While it’s great if you have idols or role models, something I suggest to friends and acquaintances is that you should not be amazed by your role models. Instead, find out what it is about them that amazes you and earns your respect and admiration. Identify those specific characteristics in them, instead. We don’t need ‘rolled’ [all-inclusive] models.
Why we admire someone could be something as lame as for their looks or acting skills. It could be their perseverance, or selflessness, truthfulness or their ice cold negotiation skills or the ability to win consistently. But whatever it is, instead of just staring with dropped jaws at a poster of your role model, sit and think about “why” you admire about them.
I’ll safely assume that your role model is human. That said, we all have our flaws; even our larger-than-life role models most probably do (perhaps with the exception of Mother Teresa). And therein lies the problem. People are a sum of their different characteristics, habits, behavior traits, etc. And some of those are excellent, some horrible.
So, whenever we admire a person, it is usually for one or more good traits they have. But since the selection happens on a slightly unconscious level, we tend to admire the person in their entirety, often accepting their negative or less desirable traits as part of the acceptable. You’ll probably agree if you thought about the last time you argued with someone about why a public figure is liked, admired or hated so much. Blind admiration could cause us to unconsciously inculcate negative traits too; after all, our role models are just so great.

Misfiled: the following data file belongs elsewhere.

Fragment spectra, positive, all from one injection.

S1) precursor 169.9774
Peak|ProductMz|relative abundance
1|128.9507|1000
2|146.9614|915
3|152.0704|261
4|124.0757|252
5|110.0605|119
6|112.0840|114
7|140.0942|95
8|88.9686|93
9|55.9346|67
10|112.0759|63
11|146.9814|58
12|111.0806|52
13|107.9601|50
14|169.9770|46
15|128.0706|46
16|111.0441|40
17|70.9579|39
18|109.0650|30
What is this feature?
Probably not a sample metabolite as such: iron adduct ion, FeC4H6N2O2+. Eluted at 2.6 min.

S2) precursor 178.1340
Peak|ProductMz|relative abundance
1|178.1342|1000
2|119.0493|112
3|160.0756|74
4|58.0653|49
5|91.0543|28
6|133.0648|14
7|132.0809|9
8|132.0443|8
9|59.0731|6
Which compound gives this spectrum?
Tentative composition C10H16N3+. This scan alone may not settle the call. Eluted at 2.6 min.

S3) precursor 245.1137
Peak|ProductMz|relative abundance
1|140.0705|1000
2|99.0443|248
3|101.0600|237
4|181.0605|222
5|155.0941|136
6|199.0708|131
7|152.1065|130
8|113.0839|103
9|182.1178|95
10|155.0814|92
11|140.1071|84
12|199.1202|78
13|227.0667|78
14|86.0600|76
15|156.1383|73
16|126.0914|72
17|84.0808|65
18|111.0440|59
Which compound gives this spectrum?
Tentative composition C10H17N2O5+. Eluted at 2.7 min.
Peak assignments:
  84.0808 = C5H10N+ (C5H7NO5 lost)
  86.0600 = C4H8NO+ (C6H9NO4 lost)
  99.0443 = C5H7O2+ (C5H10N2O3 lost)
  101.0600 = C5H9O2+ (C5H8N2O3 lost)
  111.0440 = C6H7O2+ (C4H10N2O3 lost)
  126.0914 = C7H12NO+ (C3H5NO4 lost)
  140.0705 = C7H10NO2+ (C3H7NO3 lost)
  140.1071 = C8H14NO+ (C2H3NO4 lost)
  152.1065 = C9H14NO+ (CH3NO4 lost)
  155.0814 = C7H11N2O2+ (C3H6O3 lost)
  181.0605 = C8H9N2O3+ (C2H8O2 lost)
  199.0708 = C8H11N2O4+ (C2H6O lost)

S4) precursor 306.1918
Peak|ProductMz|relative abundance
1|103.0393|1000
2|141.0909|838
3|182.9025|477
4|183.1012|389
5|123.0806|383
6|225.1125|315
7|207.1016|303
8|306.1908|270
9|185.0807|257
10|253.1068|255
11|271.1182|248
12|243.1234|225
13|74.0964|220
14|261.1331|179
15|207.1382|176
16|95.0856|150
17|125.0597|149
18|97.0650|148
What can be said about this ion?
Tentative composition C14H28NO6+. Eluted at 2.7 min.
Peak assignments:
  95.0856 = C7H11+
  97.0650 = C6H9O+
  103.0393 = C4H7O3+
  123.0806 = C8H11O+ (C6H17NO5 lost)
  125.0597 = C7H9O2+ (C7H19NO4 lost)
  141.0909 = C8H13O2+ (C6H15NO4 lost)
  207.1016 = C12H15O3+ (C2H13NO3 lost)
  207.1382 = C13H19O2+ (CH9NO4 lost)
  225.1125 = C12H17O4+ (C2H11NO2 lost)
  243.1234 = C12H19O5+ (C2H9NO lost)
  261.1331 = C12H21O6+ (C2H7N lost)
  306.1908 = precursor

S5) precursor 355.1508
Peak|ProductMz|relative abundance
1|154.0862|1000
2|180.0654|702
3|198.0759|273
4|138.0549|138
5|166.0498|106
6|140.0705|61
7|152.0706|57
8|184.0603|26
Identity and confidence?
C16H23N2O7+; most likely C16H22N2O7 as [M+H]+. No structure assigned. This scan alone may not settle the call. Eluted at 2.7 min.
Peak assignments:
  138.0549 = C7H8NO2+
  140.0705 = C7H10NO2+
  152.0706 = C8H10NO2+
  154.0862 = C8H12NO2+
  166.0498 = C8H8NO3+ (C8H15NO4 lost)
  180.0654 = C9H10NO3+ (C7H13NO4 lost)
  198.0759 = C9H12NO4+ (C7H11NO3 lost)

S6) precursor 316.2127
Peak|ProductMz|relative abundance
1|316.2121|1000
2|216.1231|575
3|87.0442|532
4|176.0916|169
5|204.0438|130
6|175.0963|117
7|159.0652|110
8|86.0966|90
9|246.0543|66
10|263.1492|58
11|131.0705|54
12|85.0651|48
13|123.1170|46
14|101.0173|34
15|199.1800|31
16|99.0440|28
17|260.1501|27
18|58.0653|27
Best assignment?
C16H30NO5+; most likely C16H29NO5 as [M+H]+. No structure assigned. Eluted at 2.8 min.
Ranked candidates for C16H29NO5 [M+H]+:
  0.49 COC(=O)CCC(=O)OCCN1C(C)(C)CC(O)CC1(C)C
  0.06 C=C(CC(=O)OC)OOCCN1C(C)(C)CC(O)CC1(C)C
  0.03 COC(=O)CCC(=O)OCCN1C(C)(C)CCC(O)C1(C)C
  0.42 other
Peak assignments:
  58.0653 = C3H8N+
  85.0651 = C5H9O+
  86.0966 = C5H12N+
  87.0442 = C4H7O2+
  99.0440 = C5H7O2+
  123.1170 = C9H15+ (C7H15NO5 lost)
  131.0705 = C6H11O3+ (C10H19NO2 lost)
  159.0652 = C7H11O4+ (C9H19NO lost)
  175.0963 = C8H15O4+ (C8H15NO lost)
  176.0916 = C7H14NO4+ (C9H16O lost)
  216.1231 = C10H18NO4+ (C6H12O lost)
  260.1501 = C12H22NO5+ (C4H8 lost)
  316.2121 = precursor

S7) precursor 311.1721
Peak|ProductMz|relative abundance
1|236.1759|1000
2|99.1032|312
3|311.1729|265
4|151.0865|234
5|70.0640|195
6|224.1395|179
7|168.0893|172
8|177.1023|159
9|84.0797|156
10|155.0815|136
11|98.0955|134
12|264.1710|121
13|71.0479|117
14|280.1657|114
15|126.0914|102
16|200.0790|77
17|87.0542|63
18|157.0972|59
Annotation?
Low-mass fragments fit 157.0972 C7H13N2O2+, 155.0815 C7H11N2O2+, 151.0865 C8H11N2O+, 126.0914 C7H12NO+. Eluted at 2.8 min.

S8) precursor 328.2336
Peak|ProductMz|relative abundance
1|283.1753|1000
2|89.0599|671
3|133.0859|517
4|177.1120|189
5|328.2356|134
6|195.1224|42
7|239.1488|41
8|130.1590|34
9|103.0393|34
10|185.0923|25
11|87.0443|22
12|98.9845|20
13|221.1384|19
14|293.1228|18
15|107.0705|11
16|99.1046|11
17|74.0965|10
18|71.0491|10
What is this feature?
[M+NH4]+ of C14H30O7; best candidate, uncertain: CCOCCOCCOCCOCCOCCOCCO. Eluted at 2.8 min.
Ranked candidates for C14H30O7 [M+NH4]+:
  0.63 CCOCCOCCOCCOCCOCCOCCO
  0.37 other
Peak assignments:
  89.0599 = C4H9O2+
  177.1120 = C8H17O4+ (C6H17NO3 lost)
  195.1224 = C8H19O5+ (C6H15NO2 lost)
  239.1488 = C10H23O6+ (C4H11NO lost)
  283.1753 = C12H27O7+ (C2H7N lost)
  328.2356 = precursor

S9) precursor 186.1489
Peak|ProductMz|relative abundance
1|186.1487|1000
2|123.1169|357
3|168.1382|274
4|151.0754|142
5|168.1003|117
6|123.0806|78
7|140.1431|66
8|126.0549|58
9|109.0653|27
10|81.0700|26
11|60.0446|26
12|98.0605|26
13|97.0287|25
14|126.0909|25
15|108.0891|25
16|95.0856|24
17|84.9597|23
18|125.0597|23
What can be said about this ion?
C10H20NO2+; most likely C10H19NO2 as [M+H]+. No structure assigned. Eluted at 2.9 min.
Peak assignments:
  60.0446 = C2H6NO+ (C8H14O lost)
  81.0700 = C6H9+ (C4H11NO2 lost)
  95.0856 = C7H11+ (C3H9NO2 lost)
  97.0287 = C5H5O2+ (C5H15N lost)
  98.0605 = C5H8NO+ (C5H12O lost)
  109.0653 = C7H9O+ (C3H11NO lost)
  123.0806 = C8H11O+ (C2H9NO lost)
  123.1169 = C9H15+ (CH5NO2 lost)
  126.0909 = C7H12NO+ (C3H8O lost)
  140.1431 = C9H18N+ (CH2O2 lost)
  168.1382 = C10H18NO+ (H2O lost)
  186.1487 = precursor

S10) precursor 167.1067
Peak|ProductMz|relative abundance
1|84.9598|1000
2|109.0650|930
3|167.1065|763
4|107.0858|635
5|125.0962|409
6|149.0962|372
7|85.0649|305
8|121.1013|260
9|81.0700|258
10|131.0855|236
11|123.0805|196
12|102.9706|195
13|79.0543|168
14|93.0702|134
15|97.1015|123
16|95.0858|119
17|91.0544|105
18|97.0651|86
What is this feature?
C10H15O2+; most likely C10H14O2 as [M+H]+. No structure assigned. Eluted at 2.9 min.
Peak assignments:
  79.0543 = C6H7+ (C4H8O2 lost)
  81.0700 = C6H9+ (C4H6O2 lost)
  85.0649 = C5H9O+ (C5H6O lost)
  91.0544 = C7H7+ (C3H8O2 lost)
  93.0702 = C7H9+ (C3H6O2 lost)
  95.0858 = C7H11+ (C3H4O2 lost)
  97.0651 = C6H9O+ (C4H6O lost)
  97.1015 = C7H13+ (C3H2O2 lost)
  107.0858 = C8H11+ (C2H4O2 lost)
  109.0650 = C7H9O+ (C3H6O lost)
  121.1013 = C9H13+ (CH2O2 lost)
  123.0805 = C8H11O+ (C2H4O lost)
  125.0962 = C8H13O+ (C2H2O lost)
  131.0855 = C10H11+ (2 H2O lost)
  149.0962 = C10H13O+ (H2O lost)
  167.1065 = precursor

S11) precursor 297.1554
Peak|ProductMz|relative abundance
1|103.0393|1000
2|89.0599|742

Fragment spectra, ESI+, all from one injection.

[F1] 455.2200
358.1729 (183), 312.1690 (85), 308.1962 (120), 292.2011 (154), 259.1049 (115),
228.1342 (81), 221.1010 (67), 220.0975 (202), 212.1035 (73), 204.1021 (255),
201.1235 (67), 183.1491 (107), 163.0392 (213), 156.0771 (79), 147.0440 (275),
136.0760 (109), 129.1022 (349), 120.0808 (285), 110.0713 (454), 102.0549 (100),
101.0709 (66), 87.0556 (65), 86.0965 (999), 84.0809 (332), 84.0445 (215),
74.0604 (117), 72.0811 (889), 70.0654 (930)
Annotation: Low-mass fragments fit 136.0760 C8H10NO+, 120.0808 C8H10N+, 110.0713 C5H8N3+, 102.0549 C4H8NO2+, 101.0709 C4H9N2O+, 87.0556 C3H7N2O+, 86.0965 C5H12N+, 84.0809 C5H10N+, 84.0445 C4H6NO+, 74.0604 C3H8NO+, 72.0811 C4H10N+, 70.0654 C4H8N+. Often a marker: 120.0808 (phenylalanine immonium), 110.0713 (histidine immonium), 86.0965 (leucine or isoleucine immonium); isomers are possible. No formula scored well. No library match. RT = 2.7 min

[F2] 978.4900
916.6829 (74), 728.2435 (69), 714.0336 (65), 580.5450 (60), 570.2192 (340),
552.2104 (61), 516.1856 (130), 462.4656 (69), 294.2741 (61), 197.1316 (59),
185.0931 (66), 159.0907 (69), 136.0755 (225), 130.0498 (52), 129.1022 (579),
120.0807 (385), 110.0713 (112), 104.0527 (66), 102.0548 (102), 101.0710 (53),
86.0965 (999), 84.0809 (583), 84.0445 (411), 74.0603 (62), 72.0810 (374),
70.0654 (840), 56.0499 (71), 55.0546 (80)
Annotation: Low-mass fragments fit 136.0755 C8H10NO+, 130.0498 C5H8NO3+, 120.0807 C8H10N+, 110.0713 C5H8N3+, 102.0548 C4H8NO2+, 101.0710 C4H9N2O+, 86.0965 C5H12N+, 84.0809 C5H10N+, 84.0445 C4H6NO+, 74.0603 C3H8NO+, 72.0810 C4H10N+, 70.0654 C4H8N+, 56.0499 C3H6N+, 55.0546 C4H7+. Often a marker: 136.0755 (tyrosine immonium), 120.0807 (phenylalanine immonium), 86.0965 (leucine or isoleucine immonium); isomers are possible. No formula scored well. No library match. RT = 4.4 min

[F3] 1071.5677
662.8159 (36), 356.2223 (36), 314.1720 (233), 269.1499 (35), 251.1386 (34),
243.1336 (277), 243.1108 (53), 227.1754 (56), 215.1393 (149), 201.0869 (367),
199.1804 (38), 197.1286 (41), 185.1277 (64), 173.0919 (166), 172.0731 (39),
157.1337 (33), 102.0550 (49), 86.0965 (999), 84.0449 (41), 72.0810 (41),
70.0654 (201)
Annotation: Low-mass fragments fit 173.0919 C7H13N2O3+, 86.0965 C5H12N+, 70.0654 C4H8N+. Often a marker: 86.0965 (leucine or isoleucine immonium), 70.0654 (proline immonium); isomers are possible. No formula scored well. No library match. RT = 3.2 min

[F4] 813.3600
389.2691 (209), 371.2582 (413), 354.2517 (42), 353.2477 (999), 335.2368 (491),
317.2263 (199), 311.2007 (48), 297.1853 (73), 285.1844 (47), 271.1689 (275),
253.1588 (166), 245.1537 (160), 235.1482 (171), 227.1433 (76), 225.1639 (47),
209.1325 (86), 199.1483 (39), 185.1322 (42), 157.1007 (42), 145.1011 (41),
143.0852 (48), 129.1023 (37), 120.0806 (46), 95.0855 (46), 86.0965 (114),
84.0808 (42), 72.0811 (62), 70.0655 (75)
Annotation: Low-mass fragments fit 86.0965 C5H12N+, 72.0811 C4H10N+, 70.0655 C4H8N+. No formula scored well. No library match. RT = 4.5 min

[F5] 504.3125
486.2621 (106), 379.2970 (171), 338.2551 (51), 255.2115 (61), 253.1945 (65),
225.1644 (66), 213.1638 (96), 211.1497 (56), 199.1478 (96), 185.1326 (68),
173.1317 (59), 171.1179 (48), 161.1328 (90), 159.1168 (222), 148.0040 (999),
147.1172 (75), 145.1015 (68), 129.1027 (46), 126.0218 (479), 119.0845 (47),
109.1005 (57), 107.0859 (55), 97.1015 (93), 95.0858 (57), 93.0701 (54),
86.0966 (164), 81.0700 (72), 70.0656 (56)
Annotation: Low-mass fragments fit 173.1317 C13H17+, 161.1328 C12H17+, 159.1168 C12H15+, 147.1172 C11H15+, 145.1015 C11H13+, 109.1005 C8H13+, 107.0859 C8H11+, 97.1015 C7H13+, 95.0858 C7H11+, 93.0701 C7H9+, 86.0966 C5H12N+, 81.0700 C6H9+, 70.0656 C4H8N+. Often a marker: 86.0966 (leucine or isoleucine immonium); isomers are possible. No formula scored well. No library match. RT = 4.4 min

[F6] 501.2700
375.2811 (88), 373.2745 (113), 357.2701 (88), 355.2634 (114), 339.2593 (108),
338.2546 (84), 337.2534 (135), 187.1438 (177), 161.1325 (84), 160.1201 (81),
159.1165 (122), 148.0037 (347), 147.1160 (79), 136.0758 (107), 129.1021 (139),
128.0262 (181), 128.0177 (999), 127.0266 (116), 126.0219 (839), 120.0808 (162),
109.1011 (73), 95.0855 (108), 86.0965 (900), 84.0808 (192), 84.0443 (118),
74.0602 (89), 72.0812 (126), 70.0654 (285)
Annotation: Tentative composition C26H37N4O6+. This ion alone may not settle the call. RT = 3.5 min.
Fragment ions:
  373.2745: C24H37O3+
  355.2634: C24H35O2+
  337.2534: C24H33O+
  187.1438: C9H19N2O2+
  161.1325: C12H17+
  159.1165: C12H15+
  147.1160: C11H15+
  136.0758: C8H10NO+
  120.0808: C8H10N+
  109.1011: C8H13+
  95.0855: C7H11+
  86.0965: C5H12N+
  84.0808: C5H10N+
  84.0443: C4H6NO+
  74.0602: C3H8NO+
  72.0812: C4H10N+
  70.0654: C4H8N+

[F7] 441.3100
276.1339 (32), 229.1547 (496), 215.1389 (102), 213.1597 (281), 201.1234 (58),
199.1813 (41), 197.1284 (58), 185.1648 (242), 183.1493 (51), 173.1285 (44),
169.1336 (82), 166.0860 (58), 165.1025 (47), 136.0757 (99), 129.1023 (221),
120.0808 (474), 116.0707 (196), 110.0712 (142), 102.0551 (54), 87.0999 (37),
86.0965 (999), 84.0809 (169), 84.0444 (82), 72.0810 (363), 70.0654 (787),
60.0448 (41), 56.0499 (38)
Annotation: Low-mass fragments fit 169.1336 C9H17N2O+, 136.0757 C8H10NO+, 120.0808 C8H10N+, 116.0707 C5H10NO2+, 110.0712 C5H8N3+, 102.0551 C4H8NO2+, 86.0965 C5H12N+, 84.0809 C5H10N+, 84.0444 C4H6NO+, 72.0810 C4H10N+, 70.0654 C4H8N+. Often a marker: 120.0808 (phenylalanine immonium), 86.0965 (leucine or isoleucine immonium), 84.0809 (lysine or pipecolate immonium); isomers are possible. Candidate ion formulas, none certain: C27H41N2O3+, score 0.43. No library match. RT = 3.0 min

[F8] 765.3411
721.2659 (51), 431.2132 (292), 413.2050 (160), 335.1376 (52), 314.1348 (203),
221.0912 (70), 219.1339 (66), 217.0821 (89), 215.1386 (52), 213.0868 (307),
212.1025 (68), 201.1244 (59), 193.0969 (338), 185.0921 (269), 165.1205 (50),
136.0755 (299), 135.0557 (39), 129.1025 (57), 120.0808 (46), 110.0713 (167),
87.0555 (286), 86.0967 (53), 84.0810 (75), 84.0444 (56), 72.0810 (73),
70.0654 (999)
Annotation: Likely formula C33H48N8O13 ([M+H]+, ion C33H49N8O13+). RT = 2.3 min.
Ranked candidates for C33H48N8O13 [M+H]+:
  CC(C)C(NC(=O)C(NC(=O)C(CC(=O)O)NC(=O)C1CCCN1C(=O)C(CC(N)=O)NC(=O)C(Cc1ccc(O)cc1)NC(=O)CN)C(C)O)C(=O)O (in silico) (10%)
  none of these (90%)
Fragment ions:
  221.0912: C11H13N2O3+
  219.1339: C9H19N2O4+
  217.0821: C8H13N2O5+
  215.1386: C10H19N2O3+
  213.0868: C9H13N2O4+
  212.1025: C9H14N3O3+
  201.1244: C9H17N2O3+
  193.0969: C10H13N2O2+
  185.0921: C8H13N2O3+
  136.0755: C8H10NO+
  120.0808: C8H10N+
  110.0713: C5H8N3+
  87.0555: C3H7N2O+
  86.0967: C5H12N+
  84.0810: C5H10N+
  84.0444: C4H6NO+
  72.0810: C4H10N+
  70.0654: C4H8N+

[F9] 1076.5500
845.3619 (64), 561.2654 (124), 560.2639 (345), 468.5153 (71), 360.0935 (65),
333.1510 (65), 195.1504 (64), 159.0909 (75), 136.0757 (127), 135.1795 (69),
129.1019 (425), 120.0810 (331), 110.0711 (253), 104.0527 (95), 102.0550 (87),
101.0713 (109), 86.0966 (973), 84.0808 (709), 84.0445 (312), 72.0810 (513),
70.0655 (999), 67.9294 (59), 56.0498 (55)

If we admire people specifically for certain characteristics they possess, we identify directly with those qualities in them; qualities that we perhaps desire to have. That, then lets us allow ourselves to be inspired and shaped by specifically those characteristics.
While I was growing up, many of us dreamed to be like the classy and flamboyantVijay Mallya. But after he denied his airline employees their salary for months on end, he suddenly didn’t seem so respectable. Tiger Woods will probably never get the admiration he once enjoyed, even if he were to play better than he ever has. Lance Armstrong is a classic example too.